Date: 7/9/18 12:58 pm From: Alvaro Jaramillo <chucao...> Subject: Re: [southbaybirds] Hermann's Gull & Mute Swan in Salt Pond A16
It is still early for juvenile Heermann’s Gulls to be moving north in numbers. I think that last year we detected our first in Half Moon Bay on the 12th of July, so they should begin pretty soon. I have not heard of a breeding failure this year in Baja, the last failed year was 2016. There is a lot known about the Elegant Terns, they have done fantastically well nesting in southern California during the Baja warm water years. So the decision to move north has been very positive for them. I give them 5 years before they are nesting somewhere in SF Bay.
BTW, If anyone wants to get out to see how the ocean is doing this year. Our first trip to the Farallon Islands is next Saturday. http://alvarosadventures.com/boat-trips/pelagics/ There are Humpback Whales building now, and the islands should be full of birds.
From: <southbaybirds...> <southbaybirds...> On Behalf Of Chuq Von Rospach
Sent: Monday, July 9, 2018 12:33 PM
To: <southbaybirds...>; Bob Reiling <rreiling2...>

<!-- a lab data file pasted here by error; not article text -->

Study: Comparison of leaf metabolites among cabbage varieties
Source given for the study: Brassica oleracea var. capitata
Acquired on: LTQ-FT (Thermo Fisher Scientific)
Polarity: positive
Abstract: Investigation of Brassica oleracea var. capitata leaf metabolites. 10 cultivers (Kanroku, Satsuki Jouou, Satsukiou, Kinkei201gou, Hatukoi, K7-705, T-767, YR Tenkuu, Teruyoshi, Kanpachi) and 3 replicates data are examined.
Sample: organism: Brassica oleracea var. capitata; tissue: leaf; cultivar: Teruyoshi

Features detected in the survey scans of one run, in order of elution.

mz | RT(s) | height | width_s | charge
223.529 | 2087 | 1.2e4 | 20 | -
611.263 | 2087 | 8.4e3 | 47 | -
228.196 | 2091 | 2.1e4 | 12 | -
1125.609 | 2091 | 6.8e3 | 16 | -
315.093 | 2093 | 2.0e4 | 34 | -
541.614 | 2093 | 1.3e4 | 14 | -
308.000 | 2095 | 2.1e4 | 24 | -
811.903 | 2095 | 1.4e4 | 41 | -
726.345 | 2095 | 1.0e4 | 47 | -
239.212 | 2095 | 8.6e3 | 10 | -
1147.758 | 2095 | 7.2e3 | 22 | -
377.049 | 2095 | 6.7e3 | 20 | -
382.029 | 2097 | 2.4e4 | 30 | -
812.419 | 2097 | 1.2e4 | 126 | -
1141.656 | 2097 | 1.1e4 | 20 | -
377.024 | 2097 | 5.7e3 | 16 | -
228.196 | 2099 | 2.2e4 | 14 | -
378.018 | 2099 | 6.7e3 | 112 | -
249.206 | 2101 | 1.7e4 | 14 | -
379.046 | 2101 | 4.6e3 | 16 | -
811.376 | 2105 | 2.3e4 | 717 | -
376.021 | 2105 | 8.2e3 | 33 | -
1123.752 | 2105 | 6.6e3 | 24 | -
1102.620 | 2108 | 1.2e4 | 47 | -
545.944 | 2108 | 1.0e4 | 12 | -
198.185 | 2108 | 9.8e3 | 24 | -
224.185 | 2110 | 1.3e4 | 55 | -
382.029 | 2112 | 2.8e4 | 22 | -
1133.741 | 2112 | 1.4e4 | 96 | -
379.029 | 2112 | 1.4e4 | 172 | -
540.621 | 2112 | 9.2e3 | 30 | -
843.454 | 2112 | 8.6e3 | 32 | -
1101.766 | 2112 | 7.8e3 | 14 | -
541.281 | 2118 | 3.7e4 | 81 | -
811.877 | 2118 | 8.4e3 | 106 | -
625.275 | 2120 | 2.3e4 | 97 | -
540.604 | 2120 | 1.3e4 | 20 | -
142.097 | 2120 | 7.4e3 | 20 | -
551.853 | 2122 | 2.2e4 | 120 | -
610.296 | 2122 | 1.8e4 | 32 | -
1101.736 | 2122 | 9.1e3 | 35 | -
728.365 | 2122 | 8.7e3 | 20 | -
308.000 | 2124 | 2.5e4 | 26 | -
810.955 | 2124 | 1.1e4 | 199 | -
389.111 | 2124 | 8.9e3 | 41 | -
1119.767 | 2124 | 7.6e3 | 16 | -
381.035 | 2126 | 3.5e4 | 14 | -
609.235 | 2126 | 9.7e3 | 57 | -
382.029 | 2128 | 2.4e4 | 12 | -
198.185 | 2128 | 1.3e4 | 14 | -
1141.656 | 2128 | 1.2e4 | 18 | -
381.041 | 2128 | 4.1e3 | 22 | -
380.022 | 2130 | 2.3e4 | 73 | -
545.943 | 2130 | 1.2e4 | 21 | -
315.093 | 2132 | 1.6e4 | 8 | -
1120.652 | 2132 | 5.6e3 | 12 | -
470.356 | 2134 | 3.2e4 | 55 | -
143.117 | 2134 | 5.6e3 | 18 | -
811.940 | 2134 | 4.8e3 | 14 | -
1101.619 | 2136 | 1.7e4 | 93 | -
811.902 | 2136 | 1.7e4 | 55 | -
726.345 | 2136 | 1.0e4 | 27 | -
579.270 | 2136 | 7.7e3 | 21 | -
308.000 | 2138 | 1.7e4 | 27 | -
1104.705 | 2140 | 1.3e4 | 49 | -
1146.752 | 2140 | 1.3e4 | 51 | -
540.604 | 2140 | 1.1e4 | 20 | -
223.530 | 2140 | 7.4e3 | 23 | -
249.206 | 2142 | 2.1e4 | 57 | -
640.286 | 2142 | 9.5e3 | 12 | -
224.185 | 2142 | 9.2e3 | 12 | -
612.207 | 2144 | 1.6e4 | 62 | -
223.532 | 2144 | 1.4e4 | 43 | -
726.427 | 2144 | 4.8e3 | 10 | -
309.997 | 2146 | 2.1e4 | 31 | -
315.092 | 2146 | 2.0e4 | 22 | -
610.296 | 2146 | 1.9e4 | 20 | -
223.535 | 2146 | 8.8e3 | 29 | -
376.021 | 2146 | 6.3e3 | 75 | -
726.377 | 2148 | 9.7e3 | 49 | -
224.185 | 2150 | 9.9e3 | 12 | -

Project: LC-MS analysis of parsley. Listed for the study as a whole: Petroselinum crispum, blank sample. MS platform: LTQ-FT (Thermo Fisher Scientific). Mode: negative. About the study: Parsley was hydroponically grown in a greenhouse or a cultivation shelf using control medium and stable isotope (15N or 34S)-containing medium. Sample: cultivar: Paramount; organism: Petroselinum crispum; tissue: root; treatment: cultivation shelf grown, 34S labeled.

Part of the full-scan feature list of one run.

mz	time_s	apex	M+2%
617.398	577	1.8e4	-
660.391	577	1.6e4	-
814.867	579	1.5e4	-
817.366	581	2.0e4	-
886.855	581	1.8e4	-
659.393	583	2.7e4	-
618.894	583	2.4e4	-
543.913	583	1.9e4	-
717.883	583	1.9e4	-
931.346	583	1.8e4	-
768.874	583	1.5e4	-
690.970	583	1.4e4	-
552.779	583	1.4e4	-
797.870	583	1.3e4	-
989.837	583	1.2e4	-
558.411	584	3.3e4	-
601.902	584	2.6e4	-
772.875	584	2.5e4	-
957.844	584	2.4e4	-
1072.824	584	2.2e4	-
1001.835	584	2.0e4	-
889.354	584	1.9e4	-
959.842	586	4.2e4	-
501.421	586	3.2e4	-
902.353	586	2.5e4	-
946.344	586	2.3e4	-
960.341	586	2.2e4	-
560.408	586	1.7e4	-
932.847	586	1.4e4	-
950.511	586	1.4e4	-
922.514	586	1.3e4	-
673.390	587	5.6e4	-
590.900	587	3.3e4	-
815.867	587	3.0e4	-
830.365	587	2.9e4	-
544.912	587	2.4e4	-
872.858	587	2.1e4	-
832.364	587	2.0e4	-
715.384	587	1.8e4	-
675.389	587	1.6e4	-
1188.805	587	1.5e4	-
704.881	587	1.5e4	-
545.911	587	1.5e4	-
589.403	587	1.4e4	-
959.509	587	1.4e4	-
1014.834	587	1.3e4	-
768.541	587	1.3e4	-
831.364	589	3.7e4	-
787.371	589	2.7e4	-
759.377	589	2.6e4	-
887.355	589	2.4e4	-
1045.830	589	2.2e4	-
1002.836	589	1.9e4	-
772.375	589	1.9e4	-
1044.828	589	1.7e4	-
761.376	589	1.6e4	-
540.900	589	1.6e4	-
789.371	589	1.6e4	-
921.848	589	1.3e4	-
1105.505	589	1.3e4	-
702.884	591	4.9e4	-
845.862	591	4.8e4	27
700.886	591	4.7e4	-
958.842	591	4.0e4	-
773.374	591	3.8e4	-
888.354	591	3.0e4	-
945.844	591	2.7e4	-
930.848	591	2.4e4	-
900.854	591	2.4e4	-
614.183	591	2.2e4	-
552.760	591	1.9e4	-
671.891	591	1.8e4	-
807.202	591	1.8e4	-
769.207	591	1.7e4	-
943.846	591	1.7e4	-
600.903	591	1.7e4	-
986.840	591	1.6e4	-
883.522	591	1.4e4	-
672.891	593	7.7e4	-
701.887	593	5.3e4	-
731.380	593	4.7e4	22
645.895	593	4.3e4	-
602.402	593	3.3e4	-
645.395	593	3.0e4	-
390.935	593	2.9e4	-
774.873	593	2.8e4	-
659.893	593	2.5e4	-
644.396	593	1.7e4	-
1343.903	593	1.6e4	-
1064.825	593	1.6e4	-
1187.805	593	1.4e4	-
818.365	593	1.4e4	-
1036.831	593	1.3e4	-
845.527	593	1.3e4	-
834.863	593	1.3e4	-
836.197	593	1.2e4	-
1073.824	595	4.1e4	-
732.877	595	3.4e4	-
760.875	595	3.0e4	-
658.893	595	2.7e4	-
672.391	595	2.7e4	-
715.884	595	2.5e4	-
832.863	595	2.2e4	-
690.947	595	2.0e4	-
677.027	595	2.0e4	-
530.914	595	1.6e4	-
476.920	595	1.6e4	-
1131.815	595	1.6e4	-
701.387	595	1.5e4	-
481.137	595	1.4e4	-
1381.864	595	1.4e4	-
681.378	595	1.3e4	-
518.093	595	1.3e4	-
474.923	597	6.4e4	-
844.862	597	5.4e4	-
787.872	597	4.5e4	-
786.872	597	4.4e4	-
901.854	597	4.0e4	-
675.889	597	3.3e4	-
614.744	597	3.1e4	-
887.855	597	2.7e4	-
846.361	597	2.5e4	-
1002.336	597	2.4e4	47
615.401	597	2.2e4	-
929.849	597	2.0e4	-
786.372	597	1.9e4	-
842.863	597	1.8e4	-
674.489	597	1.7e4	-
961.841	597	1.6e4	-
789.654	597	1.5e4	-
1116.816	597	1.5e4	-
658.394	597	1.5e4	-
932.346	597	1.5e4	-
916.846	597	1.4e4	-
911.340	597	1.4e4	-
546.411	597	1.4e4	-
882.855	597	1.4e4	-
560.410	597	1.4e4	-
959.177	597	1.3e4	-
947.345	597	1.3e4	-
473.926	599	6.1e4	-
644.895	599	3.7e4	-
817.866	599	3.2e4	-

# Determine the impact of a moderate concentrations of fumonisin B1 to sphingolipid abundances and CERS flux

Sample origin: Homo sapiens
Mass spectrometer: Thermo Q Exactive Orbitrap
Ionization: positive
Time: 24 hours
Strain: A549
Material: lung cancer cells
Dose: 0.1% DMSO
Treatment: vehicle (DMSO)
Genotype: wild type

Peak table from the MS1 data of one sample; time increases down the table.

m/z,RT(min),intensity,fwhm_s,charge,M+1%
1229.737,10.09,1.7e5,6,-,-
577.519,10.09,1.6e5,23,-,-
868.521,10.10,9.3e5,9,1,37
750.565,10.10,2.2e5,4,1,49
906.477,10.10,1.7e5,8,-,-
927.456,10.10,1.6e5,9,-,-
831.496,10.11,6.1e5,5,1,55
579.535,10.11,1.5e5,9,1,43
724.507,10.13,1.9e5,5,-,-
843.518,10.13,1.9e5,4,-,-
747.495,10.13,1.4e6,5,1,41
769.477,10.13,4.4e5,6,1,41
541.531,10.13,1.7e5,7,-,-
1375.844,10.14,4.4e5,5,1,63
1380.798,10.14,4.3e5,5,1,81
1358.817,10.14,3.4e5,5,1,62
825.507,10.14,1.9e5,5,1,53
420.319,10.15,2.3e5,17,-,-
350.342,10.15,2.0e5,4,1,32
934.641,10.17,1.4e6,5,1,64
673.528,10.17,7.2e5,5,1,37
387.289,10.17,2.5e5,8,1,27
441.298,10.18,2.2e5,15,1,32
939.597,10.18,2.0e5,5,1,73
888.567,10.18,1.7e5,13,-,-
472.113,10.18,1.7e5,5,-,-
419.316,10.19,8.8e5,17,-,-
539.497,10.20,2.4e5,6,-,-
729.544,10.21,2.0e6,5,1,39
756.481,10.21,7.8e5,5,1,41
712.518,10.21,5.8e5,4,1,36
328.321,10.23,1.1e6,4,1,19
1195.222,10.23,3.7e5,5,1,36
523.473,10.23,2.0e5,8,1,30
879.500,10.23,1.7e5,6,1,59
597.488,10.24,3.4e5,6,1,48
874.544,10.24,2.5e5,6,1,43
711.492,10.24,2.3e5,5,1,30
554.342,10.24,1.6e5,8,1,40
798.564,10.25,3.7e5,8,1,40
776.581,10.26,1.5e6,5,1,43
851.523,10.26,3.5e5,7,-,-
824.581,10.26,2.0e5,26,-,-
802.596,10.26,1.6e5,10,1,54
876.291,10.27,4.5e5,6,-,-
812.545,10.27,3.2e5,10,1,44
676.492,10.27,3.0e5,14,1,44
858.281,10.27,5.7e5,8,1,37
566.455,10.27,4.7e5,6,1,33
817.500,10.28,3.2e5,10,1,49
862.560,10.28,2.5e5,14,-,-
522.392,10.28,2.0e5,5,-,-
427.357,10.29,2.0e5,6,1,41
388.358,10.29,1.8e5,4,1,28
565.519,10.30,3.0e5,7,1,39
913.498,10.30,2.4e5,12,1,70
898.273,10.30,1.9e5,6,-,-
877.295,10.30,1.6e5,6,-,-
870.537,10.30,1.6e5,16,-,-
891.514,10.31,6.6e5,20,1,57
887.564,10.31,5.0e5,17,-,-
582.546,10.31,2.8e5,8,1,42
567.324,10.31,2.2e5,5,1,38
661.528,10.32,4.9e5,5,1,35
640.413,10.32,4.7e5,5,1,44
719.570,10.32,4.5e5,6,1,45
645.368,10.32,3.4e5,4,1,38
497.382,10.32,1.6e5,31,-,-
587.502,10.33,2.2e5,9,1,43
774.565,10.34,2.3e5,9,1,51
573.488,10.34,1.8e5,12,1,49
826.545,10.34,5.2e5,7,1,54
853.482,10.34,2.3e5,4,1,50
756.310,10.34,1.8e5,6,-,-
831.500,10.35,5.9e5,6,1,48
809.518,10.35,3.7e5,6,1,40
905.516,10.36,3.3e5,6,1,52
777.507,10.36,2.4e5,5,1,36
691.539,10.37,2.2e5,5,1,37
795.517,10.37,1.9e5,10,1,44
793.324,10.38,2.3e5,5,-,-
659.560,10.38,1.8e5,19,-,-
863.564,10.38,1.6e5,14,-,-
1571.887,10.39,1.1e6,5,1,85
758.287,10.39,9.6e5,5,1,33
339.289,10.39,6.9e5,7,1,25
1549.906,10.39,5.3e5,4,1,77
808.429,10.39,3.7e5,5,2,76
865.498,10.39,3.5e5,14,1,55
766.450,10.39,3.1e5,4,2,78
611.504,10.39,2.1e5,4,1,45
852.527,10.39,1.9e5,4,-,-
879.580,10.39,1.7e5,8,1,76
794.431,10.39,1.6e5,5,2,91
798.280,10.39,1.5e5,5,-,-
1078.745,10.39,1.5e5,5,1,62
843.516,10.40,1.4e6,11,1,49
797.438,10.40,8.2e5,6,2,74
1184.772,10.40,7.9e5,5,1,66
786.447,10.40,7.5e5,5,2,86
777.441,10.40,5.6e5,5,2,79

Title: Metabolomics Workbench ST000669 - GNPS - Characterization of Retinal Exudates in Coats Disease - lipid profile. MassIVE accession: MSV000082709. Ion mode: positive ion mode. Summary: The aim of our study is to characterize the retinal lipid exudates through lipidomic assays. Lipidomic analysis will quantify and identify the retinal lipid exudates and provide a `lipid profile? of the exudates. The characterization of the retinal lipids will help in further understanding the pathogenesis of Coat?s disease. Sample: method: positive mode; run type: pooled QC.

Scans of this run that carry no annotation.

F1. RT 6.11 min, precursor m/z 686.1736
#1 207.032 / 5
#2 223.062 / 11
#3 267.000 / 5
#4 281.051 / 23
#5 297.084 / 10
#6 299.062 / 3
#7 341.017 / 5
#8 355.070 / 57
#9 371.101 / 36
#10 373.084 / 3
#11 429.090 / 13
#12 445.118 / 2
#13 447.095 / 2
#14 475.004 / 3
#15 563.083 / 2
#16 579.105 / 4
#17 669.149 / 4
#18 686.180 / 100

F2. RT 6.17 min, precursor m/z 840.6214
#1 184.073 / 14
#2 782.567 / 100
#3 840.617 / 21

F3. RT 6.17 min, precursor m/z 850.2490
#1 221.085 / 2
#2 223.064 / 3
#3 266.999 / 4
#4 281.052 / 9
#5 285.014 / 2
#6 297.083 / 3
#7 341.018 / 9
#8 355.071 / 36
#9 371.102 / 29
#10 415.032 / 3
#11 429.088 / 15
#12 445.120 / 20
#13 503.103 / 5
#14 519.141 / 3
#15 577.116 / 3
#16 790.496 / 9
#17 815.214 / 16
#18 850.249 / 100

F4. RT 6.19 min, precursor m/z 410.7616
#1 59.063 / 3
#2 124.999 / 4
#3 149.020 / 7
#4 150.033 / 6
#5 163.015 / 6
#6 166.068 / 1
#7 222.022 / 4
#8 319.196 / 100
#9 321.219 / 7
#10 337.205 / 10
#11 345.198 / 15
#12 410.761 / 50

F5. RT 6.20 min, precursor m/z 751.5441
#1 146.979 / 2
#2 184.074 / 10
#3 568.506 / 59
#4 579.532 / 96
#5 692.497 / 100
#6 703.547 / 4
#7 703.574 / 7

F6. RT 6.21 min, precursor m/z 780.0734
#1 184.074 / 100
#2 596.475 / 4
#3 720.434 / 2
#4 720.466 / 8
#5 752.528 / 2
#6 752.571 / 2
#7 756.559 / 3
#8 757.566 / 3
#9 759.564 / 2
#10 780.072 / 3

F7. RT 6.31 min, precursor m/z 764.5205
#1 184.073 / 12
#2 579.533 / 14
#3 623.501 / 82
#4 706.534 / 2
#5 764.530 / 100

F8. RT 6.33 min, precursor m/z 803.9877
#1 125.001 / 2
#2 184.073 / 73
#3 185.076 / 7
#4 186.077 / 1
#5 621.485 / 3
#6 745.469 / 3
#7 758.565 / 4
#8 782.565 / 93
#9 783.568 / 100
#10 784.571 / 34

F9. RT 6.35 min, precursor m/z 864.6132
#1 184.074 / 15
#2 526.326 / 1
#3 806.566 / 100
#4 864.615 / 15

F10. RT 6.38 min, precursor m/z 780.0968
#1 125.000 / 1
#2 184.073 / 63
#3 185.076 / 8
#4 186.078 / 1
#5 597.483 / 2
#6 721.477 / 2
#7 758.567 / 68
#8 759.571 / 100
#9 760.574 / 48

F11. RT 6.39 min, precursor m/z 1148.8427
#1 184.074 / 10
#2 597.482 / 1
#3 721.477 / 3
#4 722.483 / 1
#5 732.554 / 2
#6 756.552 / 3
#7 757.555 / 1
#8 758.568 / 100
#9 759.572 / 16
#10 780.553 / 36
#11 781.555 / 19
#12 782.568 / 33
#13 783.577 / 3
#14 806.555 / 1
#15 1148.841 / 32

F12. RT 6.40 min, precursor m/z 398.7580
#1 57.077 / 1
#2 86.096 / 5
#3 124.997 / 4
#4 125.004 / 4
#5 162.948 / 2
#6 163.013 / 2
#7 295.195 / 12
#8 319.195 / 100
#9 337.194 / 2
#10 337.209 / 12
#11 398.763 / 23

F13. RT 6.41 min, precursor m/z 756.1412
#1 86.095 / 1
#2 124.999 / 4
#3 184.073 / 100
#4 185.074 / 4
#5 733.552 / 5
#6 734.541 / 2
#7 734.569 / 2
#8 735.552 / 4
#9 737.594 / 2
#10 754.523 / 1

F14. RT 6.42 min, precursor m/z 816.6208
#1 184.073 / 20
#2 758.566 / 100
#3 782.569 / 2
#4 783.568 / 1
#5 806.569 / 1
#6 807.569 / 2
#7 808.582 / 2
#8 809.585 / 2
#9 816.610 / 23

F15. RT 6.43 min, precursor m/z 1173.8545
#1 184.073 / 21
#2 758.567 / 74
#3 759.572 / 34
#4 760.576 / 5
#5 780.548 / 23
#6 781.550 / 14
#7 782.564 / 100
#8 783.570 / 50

Subject: Re: [southbaybirds] Hermann's Gull & Mute Swan in Salt Pond A16
Quick FYI on Heerman's. I saw a report on them in the Morro Bay/SLO list about ten days ago indicating large numbers (5000ish) were being seen down there, so they seem to be moving north. The bad news is they reported zero juveniles in the birds counted, which indicates another nesting failure.
Kind of related to that, the elegant terns that have been nesting in Mexico and also seeing nesting failures moved into the refuges along the border in San Diego (12,000 by reports) and nested, so they seem to be moving their nesting location north. No word on how successful that was.
The nesting failures are being attributed to warmer waters offshore driving food supplies the birds use further away or out of the area. This has also been affecting Brown Pelicans. I find it interesting the terns have decided to shift the nesting colony (or at least some of them have), presumably because of this.
I realize Heerman's is much more of a coastal bird than a bay bird around here, but if you're out and about and see the species, I'd suggest it's an important bird to report in eBird and if you can document adult/juvenile numbers if you see them, that will be helpful for research.